Gold Daytonas on Oysterflex bracelets – a type of bracelet made of thin metal inserts covered in elastomer – come with the added benefits of a scratch-resistant ceramic bezel and a lower price tag. These gold chronographs sell for around 67,000 USD in mint condition, and you guessed it, the prices for these models doubled in the 12 months leading up to May 2022.
This price range, that is to say just south of 62,500 USD, is also home to the Rolex Daytona Chocolate ref. 116515LN, which is named after its chocolate brown dial.
Rolex started producing gold Daytona models with meteorite dials relatively recently in 2021. Every meteorite dial is unique, and boasts a metallic sheen. The black subdials also add to this timepiece's appeal. The case is available in white, yellow, or Everose gold, with either a matching gold Oyster or Oysterflex bracelet. The Oysterflex models feature black ceramic bezels and are slightly less expensive. The list price is around 41,000 USD for the yellow gold model and 34,050 USD for the white gold version. However, prices are a little different on the Chrono24 marketplace. You can expect to pay anywhere between 156,000 USD and 208,500 USD for one of these models.
Gold Daytonas with an Oyster strap, on the other hand, feature gold bezels. Prices start at 41,000 USD for the yellow gold model and 43,500 USD for timepieces in Everose or white gold. Again, you should plan on seeing significant markups. In May 2022, dealers were asking between 229,500 USD and 292,000 USD for watches in mint condition.
A highlight within the Rolex Daytona collection is the platinum reference 116506 with an ice blue dial and chestnut brown Cerachrom bezel. Prices for new timepieces sit around 193,000 USD. You can find pre-owned models for approximately 177,000 USD. Prices again ballooned between 2020 and 2022: In May 2020, the platinum Daytona sold for around 73,000 USD new.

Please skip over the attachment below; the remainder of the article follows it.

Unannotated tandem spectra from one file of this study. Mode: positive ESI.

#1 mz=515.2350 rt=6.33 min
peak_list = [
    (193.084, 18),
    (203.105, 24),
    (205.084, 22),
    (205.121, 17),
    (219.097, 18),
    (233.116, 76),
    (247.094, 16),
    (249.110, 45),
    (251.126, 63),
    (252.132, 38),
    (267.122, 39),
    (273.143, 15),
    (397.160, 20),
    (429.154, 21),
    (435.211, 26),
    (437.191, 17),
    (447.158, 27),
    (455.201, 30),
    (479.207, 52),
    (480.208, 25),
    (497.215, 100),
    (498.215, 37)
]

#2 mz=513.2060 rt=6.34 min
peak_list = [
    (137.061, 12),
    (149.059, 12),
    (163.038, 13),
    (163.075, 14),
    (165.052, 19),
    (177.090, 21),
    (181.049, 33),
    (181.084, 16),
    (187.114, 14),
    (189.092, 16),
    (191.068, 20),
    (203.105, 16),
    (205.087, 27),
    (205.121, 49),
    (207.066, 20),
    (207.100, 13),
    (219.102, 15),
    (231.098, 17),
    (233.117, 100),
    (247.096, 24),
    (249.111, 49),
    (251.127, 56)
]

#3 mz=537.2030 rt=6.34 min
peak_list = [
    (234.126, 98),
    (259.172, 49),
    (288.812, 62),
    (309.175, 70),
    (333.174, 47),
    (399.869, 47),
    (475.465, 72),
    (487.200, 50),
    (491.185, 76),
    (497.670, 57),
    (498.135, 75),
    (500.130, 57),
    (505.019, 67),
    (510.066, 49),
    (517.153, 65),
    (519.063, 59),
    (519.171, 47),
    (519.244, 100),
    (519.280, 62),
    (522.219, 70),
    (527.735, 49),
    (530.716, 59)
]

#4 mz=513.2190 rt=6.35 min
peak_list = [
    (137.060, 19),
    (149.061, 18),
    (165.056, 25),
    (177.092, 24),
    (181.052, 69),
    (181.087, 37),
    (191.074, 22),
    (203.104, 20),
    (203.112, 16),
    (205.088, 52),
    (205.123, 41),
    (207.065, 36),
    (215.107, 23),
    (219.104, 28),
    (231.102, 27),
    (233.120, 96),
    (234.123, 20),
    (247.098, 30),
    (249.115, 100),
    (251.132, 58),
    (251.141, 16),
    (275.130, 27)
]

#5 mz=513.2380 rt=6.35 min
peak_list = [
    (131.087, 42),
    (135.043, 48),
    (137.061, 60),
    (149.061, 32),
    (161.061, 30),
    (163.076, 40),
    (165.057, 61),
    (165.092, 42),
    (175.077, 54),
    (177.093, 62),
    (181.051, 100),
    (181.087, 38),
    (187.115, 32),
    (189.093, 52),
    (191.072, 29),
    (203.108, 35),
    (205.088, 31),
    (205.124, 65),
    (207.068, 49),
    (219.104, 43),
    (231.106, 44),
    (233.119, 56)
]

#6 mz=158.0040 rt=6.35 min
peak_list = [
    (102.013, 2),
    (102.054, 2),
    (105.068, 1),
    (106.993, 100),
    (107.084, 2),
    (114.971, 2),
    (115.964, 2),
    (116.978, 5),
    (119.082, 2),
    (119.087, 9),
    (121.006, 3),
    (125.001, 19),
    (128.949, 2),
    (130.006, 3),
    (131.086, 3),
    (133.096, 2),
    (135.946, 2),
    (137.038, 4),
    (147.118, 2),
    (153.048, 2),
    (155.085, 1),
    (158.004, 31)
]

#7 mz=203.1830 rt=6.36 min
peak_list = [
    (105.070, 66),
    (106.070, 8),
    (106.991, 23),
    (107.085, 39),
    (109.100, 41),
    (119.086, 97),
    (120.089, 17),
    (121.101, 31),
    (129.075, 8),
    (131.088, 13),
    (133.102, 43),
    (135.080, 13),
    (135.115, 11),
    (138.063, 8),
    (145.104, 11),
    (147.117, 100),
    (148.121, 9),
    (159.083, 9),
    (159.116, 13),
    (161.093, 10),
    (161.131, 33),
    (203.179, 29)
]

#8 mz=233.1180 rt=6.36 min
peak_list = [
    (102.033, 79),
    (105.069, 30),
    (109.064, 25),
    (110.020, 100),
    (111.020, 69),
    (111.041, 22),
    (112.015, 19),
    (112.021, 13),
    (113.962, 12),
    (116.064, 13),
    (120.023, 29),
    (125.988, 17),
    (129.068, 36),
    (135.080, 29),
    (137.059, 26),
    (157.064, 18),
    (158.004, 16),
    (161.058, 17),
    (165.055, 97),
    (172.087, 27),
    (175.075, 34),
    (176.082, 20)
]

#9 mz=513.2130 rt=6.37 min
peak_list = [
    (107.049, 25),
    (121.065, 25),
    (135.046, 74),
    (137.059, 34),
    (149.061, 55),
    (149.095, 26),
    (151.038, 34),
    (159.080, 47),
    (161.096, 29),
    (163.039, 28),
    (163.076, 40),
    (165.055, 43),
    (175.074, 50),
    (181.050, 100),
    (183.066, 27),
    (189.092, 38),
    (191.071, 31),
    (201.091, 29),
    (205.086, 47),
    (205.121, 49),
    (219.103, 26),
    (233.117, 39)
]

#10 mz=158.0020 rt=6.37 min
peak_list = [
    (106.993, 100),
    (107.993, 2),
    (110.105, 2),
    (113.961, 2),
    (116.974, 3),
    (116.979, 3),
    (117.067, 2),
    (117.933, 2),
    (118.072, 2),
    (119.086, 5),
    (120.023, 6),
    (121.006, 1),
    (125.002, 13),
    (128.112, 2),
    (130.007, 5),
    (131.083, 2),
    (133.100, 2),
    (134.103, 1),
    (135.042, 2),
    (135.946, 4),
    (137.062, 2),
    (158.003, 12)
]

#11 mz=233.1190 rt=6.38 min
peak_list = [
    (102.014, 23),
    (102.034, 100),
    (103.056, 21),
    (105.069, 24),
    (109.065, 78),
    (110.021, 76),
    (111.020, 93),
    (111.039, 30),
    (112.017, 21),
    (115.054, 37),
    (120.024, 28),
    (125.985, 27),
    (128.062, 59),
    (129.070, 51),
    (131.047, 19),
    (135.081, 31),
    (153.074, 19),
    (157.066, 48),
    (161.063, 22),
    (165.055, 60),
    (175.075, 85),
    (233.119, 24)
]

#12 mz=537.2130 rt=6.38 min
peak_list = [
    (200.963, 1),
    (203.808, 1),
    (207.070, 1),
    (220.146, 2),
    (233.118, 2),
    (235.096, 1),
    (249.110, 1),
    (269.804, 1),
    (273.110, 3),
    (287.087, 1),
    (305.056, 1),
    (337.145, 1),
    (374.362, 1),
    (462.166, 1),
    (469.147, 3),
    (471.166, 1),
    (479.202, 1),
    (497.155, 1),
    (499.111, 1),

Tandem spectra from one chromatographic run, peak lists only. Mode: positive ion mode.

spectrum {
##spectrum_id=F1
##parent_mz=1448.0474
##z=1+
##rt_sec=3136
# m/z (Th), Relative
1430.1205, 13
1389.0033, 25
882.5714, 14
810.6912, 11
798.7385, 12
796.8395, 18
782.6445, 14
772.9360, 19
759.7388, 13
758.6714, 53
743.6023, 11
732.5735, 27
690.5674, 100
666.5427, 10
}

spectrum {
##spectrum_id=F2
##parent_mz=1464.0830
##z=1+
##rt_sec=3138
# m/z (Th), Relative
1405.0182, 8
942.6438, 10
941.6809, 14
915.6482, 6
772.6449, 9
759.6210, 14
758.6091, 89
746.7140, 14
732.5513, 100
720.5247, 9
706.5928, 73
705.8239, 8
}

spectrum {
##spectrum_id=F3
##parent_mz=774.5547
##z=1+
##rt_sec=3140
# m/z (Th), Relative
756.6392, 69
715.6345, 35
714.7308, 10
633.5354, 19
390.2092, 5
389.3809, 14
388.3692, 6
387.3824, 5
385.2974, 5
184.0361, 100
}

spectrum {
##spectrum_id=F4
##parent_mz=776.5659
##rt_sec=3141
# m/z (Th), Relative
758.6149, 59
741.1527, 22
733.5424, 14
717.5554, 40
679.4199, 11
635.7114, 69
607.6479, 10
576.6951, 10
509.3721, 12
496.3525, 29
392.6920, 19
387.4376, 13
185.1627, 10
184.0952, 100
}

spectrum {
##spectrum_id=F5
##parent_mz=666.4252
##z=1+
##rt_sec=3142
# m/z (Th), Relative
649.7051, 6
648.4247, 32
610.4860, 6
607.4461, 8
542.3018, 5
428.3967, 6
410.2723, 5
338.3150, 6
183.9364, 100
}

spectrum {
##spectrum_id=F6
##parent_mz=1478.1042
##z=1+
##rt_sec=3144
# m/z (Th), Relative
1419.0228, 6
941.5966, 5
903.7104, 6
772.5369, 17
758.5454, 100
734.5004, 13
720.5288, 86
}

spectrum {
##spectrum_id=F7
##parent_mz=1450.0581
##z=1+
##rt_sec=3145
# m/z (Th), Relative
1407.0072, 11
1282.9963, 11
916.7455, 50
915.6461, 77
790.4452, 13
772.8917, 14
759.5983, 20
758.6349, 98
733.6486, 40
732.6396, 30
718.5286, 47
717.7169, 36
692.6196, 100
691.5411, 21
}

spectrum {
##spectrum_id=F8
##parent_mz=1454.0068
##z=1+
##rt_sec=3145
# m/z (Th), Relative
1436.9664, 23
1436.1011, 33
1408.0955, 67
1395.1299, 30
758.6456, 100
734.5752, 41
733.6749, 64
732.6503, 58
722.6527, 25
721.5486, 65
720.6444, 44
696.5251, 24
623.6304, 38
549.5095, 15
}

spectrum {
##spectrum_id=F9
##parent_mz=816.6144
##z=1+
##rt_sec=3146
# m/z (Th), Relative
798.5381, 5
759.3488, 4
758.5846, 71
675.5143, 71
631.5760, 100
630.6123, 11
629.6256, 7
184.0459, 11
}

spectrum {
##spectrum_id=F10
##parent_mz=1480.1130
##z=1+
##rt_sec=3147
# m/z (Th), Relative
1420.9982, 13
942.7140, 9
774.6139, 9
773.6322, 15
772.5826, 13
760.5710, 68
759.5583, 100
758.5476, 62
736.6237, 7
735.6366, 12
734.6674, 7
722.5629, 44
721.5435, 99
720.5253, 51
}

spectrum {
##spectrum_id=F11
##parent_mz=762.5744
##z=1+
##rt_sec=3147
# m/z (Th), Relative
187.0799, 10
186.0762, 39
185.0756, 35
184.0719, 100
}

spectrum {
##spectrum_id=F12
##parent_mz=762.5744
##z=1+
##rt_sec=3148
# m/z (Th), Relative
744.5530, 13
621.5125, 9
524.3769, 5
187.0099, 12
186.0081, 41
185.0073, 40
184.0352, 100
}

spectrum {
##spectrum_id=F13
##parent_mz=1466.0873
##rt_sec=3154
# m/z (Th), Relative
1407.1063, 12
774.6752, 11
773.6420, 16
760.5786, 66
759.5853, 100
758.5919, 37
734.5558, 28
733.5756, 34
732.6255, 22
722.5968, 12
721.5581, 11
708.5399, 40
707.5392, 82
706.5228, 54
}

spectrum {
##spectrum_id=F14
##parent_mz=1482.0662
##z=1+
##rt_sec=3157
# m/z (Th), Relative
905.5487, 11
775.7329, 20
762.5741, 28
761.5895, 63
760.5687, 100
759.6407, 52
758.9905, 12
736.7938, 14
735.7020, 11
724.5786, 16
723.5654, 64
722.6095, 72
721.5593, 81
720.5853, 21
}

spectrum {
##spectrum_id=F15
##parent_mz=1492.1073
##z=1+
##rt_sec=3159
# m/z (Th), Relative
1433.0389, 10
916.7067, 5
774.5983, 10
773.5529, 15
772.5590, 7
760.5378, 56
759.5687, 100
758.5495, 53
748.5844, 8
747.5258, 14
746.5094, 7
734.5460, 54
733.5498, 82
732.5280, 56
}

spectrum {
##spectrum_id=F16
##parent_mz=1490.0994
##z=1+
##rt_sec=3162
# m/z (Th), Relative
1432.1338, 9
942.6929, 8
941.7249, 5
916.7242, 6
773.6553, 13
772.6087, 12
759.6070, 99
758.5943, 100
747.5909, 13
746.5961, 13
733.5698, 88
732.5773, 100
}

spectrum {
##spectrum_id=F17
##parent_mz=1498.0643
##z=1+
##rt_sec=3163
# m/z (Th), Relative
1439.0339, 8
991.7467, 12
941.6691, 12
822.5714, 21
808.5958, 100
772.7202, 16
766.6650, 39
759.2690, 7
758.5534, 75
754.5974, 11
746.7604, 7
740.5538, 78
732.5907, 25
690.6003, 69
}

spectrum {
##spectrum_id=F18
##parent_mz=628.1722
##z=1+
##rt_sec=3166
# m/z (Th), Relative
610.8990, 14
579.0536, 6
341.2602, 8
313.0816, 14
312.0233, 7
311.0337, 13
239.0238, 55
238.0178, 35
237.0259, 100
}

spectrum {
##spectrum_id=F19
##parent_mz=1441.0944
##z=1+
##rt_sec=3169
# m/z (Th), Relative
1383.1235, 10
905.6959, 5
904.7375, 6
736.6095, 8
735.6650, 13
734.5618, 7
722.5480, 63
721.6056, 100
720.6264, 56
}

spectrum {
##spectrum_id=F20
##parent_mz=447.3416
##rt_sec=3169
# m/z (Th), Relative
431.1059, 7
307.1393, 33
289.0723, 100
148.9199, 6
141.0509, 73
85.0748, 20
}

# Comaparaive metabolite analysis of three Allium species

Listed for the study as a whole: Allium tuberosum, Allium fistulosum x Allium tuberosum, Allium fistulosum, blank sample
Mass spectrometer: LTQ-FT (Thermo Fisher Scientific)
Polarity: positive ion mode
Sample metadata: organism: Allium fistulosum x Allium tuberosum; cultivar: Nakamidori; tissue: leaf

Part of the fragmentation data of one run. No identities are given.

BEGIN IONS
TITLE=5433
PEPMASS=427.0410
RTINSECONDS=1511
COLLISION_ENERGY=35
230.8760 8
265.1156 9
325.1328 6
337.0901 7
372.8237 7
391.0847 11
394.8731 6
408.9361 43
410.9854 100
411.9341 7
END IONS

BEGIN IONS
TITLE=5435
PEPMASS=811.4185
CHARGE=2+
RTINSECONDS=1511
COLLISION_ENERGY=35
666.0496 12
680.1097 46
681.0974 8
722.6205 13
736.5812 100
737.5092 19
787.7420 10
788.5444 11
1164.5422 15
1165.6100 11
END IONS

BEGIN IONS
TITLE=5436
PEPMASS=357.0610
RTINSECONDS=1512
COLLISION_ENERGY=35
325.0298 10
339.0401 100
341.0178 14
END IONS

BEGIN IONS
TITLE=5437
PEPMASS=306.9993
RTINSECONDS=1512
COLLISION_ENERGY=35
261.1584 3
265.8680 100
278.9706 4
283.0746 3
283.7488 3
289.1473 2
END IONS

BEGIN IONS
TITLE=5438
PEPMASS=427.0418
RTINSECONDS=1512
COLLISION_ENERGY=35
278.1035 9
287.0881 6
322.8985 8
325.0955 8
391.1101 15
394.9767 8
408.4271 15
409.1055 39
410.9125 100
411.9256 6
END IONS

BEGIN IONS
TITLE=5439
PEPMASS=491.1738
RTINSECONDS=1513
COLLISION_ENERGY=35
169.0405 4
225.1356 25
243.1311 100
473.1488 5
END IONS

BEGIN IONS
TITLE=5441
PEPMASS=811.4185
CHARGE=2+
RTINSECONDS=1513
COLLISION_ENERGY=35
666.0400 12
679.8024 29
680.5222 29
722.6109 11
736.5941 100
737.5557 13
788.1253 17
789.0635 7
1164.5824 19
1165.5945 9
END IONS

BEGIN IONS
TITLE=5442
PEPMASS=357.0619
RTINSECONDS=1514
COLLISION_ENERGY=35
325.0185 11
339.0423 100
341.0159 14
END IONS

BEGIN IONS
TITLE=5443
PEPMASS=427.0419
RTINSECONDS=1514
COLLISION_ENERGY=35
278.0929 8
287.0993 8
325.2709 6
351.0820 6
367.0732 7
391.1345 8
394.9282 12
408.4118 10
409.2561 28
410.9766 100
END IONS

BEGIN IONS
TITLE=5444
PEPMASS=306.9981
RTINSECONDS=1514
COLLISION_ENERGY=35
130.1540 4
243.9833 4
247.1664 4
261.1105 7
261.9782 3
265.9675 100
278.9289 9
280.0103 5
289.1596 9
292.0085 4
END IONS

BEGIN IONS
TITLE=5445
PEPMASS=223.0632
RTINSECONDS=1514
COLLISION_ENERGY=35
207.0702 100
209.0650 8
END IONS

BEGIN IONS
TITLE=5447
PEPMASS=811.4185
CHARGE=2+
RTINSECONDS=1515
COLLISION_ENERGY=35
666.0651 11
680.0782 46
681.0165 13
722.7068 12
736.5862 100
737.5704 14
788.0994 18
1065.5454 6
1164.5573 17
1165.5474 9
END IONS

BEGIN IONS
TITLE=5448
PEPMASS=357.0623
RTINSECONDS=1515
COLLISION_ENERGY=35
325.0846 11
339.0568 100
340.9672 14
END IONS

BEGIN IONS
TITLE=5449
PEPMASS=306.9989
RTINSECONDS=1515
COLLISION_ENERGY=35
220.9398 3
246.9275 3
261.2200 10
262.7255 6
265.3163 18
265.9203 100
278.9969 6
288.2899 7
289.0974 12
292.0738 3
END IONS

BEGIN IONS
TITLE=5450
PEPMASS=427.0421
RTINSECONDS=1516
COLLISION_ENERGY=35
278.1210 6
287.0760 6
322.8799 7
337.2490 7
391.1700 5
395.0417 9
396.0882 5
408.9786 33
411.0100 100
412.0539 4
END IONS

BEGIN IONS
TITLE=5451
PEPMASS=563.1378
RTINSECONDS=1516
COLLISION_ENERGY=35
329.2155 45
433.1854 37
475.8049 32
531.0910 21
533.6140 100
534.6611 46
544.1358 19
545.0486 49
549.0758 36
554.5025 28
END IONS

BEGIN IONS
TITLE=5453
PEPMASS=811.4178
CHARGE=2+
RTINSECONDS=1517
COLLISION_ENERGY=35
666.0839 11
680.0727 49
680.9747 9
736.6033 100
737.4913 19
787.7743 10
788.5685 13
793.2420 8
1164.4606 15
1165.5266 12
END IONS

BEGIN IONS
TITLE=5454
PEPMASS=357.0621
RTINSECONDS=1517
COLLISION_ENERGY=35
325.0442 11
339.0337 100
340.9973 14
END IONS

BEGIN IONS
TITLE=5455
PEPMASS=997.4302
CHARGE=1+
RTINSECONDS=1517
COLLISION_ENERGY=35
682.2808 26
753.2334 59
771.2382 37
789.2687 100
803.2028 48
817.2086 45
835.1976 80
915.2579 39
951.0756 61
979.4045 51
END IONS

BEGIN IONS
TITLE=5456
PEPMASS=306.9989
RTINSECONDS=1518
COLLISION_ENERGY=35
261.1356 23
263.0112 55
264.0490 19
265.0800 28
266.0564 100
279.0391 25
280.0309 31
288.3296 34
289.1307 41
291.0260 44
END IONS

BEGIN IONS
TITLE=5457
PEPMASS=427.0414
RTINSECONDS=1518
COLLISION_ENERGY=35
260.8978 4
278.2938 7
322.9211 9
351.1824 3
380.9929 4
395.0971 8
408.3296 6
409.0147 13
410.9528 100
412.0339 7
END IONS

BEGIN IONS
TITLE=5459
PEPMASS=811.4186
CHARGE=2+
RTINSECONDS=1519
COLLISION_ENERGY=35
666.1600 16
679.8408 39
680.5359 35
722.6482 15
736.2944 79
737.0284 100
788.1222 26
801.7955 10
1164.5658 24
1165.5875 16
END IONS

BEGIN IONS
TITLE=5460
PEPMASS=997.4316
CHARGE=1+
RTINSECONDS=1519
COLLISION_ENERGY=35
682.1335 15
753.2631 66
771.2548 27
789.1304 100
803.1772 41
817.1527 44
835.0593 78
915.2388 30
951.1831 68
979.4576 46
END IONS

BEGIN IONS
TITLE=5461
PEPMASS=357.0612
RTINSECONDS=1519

Another exquisite model is the Rolex Rainbow ref. 116595RBOW. This limited-edition gold timepiece premiered in 2018 and is an extremely rare sight on the market. Its main feature is the rainbow of baguette-cut sapphires that adorn its bezel and dial. If that wasn't enough, Rolex also decorates the case with brilliant-cut diamonds. New, the Rolex Rainbow requires an investment of some 783,000 USD. As such, this model has more than doubled in value in just 12 months (at the time of publication in May 2022).
Prices for Popular Vintage Daytonas
Vintage Daytonas are often much more expensive than their modern counterparts. This is in part due to the fact that models from the 1960s, 70s, and 80s are extremely difficult to find today. What's more, select editions, such as the Paul Newman Daytona, come with unique stories that make them particularly interesting to collectors.
The main feature of the Paul Newman Daytona is its multicolored "exotic dial" with a contrasting minute track. Its subdials also feature unique Art Deco numerals. Beyond its exotic dial, this model is no different from the standard Cosmograph Daytona ref. 6239. Watches with an exotic dial were slow sellers when they first debuted, so Rolex only produced them in limited quantities. Today, the Paul Newman Daytona is one of the most coveted vintage watches of all time, and prices over 208,500 USD are the norm. In 2017, Paul Newman's personal Daytona – a gift from his wife Joanne Woodward – sold at auction for the record price of 17.75 million USD, making it the most expensive Rolex of all time.